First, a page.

Whatever Hima thought, whatever Qanmi feared, Aurelius had done a good thing today. He ought to allow himself some grace—a small celebration.

There was the temple, of course, with its women and its wines. There was his study, with its promise of scrolls and secrets and stories. He’d neglected his philosophical work of late; it might be time he returned to it.

He strolled alongside Hima in silence, frightened, slightly, by how good he felt. How confident. How like himself.

Then Hima stopped at a fork in the corridor. “I hope you know what you’re doing, Aurel, because I have no idea.”

“I’m heeding your warnings,” Aurelius answered. “You told me Shaqarbas’s children were a threat, so I’ve sent them away. Qanmi’s poison, so let him sour someone else’s cup.”

Hima was looking at him so strangely, so sadly. The quiet of her expression was disturbing.

“You don’t seem yourself,” Hima said, tone oddly gentle. “You haven’t for some time. You have your reasons, I know, but I wish you’d try and forget them.”

A tightness at the corners of Aurelius’s lips. “They’re forgotten.”

She shook her head. “No. You’re lying. I don’t think you forget anything. You’ve always been too clever for that.”

Aurelius laughed a little, admiring the sunlight as it caught Hima’s hair. “Praise? From my sister? How novel.”

The wistful look in Hima’s golden eyes was short-lived. She scowled as she turned from him. “Just be careful, Aurel. I’ve lost too much already to lose you too.”

Once Hima had left him, Aurelius headed for his rooms, grateful for the privacy that allowed him to walk at a more comfortable pace. Though the effects of the sapenta were easing, he still had to fight off nausea, the hot sun taking its toll as he sauntered homeward along the palace’s winding, terraced walkways. How Dashel had ever managed to function at all while indulging so heavily was a newly curious mystery.

Aurelius turned a corner.

Pat pat. Thunk.

Footsteps in the hall behind him, fast-approaching and heavy with urgency.

Aurelius tensed. He had no weapon, had dismissed his slaves before he’d even entered the council room. All he had were his fists.

He swerved round just as the footsteps caught up with him and snatched out his arm to grab whoever was approaching.

His fingers closed around empty air. The stalker had stopped just before reaching him.

Qanmi’s daughter.

“Eshant?” Aurelius lowered his hand even as she raised hers, the decanter of wine she held in one hand splashing across his face.

Wine dripped from his nose, his cheeks, his hair.

Aurelius mopped at his face with his sleeve. He started to smile at the girl, but before he could speak she’d lifted the jug a second time, splashing him again.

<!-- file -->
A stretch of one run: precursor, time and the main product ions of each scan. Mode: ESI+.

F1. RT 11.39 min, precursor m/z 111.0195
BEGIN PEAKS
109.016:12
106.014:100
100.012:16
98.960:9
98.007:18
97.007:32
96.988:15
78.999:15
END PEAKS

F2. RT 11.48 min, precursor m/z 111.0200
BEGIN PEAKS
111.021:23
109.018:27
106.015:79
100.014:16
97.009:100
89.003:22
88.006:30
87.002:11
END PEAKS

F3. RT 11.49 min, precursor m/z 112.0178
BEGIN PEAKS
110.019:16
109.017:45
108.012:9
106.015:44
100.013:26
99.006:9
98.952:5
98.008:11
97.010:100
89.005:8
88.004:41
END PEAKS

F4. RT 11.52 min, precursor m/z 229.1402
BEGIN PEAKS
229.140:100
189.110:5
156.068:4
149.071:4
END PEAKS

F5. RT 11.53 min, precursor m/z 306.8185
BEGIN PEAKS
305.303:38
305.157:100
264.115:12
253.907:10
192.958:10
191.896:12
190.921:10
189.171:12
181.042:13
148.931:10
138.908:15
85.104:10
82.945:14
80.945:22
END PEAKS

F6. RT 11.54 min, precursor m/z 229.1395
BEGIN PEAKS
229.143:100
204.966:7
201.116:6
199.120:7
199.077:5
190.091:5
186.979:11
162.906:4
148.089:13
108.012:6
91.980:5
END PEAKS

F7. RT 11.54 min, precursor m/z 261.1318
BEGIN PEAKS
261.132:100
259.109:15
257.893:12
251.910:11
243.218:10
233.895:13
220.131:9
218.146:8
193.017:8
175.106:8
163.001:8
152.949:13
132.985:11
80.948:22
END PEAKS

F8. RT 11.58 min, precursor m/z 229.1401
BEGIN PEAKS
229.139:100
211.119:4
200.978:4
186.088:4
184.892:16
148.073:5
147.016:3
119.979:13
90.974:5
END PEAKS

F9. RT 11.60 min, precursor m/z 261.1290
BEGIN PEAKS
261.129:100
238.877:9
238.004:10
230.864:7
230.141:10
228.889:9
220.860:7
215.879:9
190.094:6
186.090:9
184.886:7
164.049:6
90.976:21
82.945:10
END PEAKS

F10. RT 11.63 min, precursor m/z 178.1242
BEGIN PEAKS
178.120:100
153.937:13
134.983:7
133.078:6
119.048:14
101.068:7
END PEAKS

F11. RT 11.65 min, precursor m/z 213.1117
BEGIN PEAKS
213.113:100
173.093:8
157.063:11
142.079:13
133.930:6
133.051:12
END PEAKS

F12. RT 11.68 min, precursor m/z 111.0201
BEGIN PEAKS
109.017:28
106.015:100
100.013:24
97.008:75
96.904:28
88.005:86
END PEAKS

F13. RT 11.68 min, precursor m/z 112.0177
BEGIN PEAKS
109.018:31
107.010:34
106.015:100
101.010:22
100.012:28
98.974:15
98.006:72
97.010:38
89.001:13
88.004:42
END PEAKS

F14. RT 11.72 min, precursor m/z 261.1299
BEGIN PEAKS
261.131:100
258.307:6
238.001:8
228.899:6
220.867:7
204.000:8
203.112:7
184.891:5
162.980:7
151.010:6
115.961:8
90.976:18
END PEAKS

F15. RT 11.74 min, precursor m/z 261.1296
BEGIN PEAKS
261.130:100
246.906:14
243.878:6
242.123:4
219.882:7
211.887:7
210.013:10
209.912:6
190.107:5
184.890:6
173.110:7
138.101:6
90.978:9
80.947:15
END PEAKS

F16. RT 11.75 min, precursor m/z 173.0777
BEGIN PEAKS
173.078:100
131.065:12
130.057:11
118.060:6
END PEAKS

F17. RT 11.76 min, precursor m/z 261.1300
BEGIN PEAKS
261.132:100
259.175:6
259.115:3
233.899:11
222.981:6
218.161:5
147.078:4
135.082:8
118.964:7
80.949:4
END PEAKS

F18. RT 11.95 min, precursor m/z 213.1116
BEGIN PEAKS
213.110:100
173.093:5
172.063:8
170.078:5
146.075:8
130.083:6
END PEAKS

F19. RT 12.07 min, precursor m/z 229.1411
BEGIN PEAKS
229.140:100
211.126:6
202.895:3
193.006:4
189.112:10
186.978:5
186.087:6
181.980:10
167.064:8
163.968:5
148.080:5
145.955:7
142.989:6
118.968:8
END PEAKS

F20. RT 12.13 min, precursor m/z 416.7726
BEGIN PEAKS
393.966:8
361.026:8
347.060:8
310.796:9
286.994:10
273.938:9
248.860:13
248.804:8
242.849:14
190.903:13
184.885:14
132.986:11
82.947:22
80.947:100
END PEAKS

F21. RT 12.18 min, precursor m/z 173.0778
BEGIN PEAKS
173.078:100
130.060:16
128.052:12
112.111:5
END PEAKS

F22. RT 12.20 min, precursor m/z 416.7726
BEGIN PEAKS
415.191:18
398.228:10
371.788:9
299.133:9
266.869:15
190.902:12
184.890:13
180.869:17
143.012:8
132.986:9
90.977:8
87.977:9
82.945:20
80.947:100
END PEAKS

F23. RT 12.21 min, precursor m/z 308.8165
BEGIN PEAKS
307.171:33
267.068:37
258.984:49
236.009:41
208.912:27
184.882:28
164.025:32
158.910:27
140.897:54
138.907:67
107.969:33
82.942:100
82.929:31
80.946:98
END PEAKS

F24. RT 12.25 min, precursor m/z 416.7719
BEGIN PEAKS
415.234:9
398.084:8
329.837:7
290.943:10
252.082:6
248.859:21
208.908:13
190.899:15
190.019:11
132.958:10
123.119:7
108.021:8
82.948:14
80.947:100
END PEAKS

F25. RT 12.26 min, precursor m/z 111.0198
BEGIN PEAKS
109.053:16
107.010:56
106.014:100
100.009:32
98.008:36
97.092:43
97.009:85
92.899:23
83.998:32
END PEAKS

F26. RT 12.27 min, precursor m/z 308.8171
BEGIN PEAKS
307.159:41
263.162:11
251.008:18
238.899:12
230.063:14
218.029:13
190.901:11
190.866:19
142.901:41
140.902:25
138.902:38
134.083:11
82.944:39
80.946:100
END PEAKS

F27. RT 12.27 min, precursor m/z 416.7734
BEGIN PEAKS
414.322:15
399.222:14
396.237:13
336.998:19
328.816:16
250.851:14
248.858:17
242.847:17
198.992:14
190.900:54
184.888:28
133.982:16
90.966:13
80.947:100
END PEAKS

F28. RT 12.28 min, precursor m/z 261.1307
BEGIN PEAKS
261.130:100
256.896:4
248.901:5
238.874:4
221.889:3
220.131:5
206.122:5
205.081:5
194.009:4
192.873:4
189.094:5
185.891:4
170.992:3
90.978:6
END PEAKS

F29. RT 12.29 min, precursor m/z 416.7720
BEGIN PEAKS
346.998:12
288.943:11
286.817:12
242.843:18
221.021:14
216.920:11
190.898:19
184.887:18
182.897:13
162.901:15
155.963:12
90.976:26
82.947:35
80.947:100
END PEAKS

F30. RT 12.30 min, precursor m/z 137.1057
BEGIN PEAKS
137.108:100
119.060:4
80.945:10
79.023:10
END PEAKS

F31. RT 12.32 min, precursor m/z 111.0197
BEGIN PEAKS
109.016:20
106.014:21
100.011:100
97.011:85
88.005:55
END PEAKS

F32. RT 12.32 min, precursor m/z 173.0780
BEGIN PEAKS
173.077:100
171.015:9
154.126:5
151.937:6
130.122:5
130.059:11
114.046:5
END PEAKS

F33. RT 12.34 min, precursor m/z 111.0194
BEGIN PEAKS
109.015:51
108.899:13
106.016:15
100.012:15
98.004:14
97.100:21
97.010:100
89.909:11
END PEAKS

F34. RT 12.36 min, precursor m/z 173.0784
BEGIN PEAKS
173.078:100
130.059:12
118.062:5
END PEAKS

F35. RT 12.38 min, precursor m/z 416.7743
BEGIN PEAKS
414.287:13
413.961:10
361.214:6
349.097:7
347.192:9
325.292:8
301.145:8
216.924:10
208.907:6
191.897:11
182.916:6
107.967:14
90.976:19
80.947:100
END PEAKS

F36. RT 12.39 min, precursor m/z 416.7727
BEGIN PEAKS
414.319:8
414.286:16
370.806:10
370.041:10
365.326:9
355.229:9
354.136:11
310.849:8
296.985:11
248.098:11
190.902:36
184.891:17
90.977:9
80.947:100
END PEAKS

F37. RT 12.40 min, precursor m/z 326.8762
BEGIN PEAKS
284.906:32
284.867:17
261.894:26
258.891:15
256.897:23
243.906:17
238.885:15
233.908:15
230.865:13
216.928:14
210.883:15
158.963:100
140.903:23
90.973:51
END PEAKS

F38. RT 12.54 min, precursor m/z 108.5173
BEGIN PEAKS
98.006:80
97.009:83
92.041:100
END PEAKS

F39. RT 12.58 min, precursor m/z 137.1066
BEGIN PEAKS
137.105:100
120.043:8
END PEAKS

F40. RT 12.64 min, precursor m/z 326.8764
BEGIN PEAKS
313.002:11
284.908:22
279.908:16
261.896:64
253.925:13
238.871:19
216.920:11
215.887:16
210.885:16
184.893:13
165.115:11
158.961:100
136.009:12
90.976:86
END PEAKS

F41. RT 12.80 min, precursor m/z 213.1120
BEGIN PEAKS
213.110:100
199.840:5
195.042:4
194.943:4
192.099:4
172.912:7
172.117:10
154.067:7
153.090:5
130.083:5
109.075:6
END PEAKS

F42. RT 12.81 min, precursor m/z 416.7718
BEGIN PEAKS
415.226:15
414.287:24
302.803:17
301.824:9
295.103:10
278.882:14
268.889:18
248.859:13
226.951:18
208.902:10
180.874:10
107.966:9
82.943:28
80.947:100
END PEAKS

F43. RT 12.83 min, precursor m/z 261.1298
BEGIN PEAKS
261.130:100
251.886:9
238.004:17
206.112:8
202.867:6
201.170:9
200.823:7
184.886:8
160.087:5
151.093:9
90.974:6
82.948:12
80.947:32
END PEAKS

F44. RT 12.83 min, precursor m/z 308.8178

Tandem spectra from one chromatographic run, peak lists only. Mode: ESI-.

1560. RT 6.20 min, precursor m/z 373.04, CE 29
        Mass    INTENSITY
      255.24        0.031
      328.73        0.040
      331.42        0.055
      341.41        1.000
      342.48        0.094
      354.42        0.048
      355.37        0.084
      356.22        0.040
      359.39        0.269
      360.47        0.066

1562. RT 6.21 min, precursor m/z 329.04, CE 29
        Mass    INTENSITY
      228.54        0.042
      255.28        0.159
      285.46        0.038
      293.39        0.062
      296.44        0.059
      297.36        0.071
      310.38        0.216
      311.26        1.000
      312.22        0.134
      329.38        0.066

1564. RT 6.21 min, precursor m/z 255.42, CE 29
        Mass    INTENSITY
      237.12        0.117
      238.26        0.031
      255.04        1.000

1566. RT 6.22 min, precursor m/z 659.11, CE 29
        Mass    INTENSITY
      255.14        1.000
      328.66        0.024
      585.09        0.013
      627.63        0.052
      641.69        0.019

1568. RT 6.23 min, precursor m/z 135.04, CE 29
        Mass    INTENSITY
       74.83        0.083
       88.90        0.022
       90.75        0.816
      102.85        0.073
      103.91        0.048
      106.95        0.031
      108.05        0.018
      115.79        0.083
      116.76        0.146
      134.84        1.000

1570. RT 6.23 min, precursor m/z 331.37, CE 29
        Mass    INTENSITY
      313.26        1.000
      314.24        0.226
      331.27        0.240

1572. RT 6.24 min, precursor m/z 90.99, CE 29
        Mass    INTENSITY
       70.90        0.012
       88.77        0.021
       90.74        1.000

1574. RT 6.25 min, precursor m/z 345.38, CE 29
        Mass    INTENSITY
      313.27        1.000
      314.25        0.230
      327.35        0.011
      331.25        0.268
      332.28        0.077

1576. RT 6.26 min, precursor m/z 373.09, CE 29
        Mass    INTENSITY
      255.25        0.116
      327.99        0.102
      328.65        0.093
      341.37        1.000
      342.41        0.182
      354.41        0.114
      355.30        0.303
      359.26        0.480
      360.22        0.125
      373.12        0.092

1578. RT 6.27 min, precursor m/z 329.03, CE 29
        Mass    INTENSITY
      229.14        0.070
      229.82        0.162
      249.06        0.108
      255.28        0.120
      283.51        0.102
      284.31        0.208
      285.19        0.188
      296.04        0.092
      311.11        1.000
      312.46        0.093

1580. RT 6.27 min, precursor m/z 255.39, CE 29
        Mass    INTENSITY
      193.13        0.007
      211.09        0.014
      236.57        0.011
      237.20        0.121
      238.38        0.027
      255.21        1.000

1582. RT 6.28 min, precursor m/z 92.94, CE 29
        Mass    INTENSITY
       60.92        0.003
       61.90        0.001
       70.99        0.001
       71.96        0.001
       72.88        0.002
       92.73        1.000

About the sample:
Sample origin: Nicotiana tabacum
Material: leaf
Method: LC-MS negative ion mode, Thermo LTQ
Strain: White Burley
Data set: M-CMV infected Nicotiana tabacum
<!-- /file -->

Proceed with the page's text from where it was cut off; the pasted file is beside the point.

Aurelius spit out wine. “I could have you killed for that,” he joked, though he might only be half-kidding. “Let me guess―you thought I’d look better in red?”

Eshant dropped the metal decanter onto the floor, where it clattered before rolling against the railing above the riad. “Have me killed then―or would you rather send me across the desert to treat with the Sons of Hazzan?”

Aurelius frowned at his wine-soaked sleeve. He sucked back a deep breath. “An ambassadorship isn’t a punishment, or a death sentence. Am I the only one who’s not an idiot?”

Eshant narrowed her eyes, drawing herself up to an impressive height—one she evidently went to great pains to disguise on days when she wasn’t attempting to intimidate her king. “Maybe, but you’re also a shit.” She paused, glaring. “Do I have your permission to go, Sese?”

“What does it matter? You didn’t need my permission to arrive.”

Eshant gave an awkward, clumsy bow, lumbering off down the hall as though pouring a jug of wine over Aurelius’s head was retribution enough for the so-called slight.


It had been an insult. Aurelius had meant it as one, and as an insult it had been received.

Aurelius didn’t think he wanted Qanmi dead, but didn’t want him close, either. Was the mission really so dangerous?

Before his own coronation, Aurelius had longed to travel the world, to set his feet down at least once in his mother’s homeland. If Hadrianus’s son was a fool and a degenerate, then so what? All kings were shackled in one way or another by the rules of diplomacy, even degenerates. Qanmi’s worries were only paranoia. Aurelius should be so lucky as to stand in his place.

And Eshant—

Aurelius smiled to himself as wine dripped onto the floor.

What a curious woman, who felt no fear as she stared down a king.